You can talk to a personal injury attorney if you would like but the attorney will want to know what damages you have suffered.
In no way am I offering you legal advice, and in no way has my comment created an attorney-client relationship. You are not to rely upon my note above in any way, but insted need to sit down with counsel and share all relevant facts before receiving fully-informed legal advice. If you want to be completely sure of your rights, you must sit down with an experienced criminal defense attorney to be fully aware of your rights.
That is pretty gross but I'm not sure it is the thing lawsuits are made of. Since there was no physical injury, it's even possible that the law in Florida would not allow recovery of emotional distress. You may want to consider making a complaint to the manager or to McDonalds quality control about the incident.
Yes. You have several causes of action against not only the local franchise, but also against the McDonald's corporation as well.
I would recommend a personal injury attorney with premises liability experience. Foreign objects in food cases are very similar to premises liability both in legal substance and strategy (because they are both against businesses which are open to the pubic).
Feel free to message me if you'd like more information.
Answers to questions does not create an attorney/client relationship. I only am your attorney if I have entered into a written contract, signed by me, wherein I expressly assent to be your attorney. Nothing I post should be construed as legal advice to be acted upon, it is merely a legal opinion.
I am so sorry this happened to you. It does not appear that you sustained any damages. I think it would be difficult to make a case here, but you should consult a personal injury lawyer for a free consultation.
If you have suffered severe emotional distress, you need to see your doctor and get help. Then see a lawyer. Not good that you gave the evidence back. Were there witnesses? Did you get picture with your cell phone at least?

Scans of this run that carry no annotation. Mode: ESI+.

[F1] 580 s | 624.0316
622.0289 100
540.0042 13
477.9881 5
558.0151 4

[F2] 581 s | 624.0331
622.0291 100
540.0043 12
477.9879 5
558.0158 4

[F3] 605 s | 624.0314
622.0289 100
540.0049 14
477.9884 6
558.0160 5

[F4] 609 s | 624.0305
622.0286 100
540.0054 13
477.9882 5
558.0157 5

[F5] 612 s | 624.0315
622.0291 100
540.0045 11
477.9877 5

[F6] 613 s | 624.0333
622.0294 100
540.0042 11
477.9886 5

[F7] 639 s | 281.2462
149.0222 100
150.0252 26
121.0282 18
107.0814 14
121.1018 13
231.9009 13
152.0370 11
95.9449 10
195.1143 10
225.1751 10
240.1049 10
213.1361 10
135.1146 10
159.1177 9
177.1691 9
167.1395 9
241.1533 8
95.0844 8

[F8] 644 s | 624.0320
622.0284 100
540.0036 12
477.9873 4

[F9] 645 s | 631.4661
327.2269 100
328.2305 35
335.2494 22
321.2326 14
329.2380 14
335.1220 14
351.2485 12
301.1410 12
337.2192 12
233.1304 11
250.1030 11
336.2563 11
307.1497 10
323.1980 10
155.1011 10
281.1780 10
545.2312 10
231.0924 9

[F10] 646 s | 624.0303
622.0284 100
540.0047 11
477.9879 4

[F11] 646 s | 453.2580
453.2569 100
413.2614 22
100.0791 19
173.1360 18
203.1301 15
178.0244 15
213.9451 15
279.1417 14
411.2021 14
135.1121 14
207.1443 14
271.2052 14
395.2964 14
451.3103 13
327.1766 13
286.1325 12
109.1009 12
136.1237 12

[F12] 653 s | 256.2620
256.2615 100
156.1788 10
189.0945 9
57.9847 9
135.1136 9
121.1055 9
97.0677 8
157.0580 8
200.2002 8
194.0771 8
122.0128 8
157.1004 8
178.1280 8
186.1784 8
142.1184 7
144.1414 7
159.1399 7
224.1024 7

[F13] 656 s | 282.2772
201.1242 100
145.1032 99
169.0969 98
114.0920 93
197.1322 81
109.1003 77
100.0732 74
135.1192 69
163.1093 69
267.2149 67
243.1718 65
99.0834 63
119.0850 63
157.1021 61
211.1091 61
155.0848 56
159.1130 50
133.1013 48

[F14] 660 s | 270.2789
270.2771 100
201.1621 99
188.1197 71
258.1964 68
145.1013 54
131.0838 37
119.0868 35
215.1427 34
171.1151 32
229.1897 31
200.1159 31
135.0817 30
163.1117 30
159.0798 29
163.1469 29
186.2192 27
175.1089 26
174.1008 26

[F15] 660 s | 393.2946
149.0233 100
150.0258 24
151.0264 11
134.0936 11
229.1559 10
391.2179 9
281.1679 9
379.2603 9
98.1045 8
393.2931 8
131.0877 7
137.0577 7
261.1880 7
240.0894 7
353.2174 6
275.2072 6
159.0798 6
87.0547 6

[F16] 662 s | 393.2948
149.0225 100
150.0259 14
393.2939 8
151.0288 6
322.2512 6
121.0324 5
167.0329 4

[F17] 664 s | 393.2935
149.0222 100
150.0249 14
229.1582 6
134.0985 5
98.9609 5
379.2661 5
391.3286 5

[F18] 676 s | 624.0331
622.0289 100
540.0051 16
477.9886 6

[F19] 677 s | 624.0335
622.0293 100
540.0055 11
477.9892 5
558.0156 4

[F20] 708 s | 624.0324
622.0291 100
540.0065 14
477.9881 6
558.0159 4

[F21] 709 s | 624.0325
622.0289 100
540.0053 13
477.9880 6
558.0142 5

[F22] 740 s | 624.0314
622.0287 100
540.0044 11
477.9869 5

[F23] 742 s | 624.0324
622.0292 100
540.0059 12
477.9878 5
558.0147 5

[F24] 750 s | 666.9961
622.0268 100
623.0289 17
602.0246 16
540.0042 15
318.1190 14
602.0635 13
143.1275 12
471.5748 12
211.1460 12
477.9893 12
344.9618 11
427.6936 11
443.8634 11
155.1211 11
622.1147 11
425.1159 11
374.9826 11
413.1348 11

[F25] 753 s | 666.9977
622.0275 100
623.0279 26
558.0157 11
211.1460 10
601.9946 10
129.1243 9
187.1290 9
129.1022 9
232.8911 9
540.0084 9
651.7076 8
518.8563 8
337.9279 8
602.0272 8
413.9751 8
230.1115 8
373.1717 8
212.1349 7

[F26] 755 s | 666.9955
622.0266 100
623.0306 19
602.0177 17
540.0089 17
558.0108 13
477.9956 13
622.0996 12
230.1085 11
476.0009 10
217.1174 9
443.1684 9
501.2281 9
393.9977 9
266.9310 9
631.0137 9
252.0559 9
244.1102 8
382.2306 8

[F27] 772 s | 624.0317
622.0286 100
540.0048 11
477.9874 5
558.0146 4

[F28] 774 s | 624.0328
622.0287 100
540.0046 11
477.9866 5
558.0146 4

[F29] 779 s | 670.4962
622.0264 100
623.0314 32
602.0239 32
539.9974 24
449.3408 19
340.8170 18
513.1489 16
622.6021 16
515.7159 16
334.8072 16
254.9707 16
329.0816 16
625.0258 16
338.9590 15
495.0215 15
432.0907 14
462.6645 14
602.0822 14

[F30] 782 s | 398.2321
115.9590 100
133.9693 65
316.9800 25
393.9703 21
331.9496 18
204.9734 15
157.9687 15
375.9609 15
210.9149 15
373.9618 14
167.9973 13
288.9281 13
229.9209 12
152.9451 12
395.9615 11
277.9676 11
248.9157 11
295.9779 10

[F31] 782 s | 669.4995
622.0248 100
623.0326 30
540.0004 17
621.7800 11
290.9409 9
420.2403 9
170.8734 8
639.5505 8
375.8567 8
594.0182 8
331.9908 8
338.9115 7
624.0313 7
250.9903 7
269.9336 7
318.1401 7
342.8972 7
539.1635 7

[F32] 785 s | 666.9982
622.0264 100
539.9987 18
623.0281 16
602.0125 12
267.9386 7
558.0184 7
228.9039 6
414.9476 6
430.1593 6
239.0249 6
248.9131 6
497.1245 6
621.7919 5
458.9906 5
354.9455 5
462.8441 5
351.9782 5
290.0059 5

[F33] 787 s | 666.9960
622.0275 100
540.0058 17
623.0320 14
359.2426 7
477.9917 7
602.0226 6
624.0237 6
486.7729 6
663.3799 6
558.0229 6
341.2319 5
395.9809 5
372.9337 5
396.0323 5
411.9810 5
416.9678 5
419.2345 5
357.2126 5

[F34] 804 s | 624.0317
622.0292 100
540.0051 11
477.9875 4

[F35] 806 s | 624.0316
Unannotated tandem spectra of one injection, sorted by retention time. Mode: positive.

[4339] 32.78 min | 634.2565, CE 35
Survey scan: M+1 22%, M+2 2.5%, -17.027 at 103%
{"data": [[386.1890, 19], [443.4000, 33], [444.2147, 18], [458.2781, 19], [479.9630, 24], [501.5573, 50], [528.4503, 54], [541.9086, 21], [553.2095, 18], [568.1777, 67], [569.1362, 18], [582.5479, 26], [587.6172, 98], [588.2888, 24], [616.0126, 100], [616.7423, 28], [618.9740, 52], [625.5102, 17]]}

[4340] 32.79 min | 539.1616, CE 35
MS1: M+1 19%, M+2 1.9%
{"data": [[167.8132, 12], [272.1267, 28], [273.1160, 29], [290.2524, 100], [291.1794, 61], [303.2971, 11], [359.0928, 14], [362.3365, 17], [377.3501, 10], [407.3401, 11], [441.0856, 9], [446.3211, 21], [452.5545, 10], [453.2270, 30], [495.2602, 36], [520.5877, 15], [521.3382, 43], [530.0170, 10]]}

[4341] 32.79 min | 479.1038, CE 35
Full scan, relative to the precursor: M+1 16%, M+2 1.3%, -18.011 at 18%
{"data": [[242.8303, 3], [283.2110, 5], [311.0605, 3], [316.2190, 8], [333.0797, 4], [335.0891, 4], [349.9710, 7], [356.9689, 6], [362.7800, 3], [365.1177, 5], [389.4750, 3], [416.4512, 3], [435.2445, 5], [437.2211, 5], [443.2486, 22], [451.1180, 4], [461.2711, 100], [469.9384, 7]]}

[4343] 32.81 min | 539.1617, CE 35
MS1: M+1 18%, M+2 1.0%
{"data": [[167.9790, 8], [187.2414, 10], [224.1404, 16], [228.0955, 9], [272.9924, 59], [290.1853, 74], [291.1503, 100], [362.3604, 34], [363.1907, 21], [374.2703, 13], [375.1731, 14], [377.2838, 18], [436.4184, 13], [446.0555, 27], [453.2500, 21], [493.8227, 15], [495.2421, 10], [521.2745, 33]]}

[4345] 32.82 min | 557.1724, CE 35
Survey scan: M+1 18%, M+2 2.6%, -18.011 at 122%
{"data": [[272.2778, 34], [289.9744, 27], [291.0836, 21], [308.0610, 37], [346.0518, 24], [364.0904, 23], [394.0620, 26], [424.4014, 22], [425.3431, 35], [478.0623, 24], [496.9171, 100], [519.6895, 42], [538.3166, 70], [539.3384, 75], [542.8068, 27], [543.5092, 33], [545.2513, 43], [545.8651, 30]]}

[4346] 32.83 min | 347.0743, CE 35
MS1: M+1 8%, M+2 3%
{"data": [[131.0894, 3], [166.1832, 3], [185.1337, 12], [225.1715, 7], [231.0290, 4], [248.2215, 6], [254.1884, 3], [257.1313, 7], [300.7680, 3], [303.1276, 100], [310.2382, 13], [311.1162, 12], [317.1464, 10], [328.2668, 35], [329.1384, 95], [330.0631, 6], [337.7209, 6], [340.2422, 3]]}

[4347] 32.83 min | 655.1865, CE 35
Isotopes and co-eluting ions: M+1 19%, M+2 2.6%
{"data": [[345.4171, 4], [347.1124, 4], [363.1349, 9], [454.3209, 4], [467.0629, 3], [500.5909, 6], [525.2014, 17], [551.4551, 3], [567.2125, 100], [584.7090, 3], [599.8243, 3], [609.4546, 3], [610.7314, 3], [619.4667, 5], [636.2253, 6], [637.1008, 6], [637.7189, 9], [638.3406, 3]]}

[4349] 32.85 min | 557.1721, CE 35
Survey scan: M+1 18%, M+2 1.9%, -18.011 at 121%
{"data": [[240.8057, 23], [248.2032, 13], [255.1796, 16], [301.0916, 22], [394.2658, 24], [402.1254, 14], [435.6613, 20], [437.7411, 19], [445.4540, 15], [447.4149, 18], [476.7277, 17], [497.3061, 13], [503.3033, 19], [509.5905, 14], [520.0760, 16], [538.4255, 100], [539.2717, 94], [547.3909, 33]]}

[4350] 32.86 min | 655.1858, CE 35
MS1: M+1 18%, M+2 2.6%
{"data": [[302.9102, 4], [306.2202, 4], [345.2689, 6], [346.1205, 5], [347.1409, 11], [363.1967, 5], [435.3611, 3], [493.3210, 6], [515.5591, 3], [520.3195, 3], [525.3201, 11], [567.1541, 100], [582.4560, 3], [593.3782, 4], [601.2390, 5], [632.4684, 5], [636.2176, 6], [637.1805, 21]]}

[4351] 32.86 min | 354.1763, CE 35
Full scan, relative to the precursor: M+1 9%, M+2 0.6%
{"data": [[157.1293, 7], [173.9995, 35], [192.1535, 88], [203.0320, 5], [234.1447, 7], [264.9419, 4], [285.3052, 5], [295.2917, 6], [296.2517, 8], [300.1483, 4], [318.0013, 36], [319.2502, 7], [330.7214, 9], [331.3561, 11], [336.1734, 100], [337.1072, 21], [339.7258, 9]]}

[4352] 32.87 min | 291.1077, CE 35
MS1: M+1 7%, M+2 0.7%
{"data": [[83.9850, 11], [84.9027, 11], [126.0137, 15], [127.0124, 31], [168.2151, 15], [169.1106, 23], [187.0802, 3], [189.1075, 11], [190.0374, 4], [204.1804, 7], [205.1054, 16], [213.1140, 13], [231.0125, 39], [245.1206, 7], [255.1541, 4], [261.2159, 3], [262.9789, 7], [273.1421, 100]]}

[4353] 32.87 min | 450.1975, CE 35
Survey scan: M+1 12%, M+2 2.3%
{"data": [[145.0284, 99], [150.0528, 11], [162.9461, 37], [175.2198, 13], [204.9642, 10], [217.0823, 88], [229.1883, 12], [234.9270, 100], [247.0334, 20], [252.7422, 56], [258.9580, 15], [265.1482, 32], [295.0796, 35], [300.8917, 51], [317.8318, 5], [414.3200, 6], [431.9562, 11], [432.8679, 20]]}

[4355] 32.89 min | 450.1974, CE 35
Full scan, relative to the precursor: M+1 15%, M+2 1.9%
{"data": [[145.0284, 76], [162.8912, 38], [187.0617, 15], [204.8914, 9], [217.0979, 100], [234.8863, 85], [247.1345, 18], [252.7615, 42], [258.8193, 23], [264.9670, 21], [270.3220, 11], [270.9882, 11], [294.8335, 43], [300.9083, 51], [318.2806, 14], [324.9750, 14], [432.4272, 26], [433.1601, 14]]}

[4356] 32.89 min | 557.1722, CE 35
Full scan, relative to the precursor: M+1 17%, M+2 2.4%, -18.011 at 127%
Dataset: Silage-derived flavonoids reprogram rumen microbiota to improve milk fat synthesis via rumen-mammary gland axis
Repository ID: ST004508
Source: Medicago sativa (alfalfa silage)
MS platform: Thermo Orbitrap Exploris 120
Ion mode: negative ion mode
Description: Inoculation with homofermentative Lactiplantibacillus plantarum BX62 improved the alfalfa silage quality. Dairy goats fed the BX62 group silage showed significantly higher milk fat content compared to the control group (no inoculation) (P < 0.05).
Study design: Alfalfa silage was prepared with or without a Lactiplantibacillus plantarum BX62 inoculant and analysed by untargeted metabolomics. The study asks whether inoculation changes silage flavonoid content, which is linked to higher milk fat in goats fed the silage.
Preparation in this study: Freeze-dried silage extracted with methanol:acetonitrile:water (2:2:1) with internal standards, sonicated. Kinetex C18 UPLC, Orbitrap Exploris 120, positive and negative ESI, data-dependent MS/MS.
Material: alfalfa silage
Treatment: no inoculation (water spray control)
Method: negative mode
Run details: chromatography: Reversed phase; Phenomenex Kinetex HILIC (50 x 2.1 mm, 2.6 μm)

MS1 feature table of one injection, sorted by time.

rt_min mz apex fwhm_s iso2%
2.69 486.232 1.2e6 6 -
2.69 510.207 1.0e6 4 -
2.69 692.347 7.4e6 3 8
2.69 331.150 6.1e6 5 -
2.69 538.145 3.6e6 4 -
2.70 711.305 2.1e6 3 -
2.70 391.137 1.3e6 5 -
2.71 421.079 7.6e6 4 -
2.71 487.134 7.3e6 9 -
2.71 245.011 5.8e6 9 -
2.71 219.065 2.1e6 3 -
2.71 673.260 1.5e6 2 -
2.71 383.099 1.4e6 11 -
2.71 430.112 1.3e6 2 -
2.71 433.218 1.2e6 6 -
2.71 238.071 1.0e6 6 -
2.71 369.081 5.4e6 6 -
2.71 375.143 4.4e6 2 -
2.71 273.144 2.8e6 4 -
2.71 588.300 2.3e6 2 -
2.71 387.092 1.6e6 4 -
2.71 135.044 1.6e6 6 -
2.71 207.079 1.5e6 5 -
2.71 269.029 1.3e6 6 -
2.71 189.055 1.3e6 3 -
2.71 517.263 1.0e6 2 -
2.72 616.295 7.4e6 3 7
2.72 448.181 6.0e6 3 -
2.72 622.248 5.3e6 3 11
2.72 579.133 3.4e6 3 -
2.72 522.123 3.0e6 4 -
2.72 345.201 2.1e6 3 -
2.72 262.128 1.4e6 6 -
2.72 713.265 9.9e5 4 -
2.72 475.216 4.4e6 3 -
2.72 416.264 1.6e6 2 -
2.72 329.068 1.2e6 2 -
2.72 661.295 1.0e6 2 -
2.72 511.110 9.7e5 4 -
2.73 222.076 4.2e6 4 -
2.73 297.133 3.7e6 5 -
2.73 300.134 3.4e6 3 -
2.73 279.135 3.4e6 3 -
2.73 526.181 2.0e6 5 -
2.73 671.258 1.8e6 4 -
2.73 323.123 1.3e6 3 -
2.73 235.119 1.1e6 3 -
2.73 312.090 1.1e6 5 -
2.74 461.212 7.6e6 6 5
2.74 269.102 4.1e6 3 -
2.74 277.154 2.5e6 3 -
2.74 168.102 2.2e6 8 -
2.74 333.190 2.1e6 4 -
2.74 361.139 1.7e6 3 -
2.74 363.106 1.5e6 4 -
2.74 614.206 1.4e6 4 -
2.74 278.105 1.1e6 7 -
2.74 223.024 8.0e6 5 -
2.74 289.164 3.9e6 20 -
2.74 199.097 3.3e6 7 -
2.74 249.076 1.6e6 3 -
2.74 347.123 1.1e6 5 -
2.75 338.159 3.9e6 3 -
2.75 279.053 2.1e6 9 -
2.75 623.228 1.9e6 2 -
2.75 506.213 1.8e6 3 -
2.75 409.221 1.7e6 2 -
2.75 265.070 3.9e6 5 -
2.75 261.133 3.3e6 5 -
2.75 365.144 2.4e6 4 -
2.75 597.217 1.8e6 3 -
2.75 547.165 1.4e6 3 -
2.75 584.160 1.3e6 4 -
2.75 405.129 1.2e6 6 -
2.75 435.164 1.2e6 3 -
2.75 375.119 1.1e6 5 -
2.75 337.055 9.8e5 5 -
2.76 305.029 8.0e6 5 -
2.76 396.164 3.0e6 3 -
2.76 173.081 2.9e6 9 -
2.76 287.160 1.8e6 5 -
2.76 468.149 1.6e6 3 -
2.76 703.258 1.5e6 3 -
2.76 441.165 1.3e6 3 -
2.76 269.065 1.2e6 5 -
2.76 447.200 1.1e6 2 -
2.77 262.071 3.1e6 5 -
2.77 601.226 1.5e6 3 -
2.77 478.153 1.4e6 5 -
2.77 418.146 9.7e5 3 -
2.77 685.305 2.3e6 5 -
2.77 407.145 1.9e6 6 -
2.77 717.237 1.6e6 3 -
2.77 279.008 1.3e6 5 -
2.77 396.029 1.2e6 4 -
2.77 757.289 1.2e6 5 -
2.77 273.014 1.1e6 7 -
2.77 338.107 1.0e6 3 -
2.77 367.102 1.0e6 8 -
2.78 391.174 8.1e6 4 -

I'm sorry to hear about this. I hope it was a Gummi Worm. But without an injury, a lawsuit would be fruitless. Get a full refund and perhaps some coupons for more burgers made of worm meal. Good luck.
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I agree with all of the advice from the good AVVO attorneys indicating that the likelihood of success in such a claim is not high. My contribution, in answering your concern, is the article linked below on emotional distress law, including foreign objects in food: [Blue Link Below]
Law Offices of Andrew D. Myers, North Andover, MA & Derry, NH provide answers for informational purposes only. Actual legal advice can only be given by an attorney licensed in your jurisdiction, thoroughly familiar with the area of the law in which your concern lies. This creates no attorney-client relationship.
In Florida when it comes to foreign objects in food, the standard it what one would "reasonably expect" to be in the food substance. Although one would not expect to find a worm in a fish bite, as plaintiff, the party bringing the lawsuit, you must still prove your damages. Therefore, you should consult with a personal injury attorney as soon as possible.
Don't Eat there anymore. I assume that your warm was a worm – how unappetizing. Without any significant damages, this probably is not worth pursuing. You certainly could call the State Health Department or write the McDonald's headquarters if you want some further action taken.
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Mr. Lundeen is licensed to practice law in Florida and Vermont. The response herein is not legal advice and does not create an attorney/client relationship. The response is in the form of legal education and is intended to provide general information about the matter within the question. Oftentimes the question does not include significant and important facts and timelines that, if known, could significantly change the reply and make it unsuitable. Mr. Lundeen strongly advises the questioner to confer with an attorney in your state in order to ensure proper advice is received.
This ans. does not create an attorney/client relationship.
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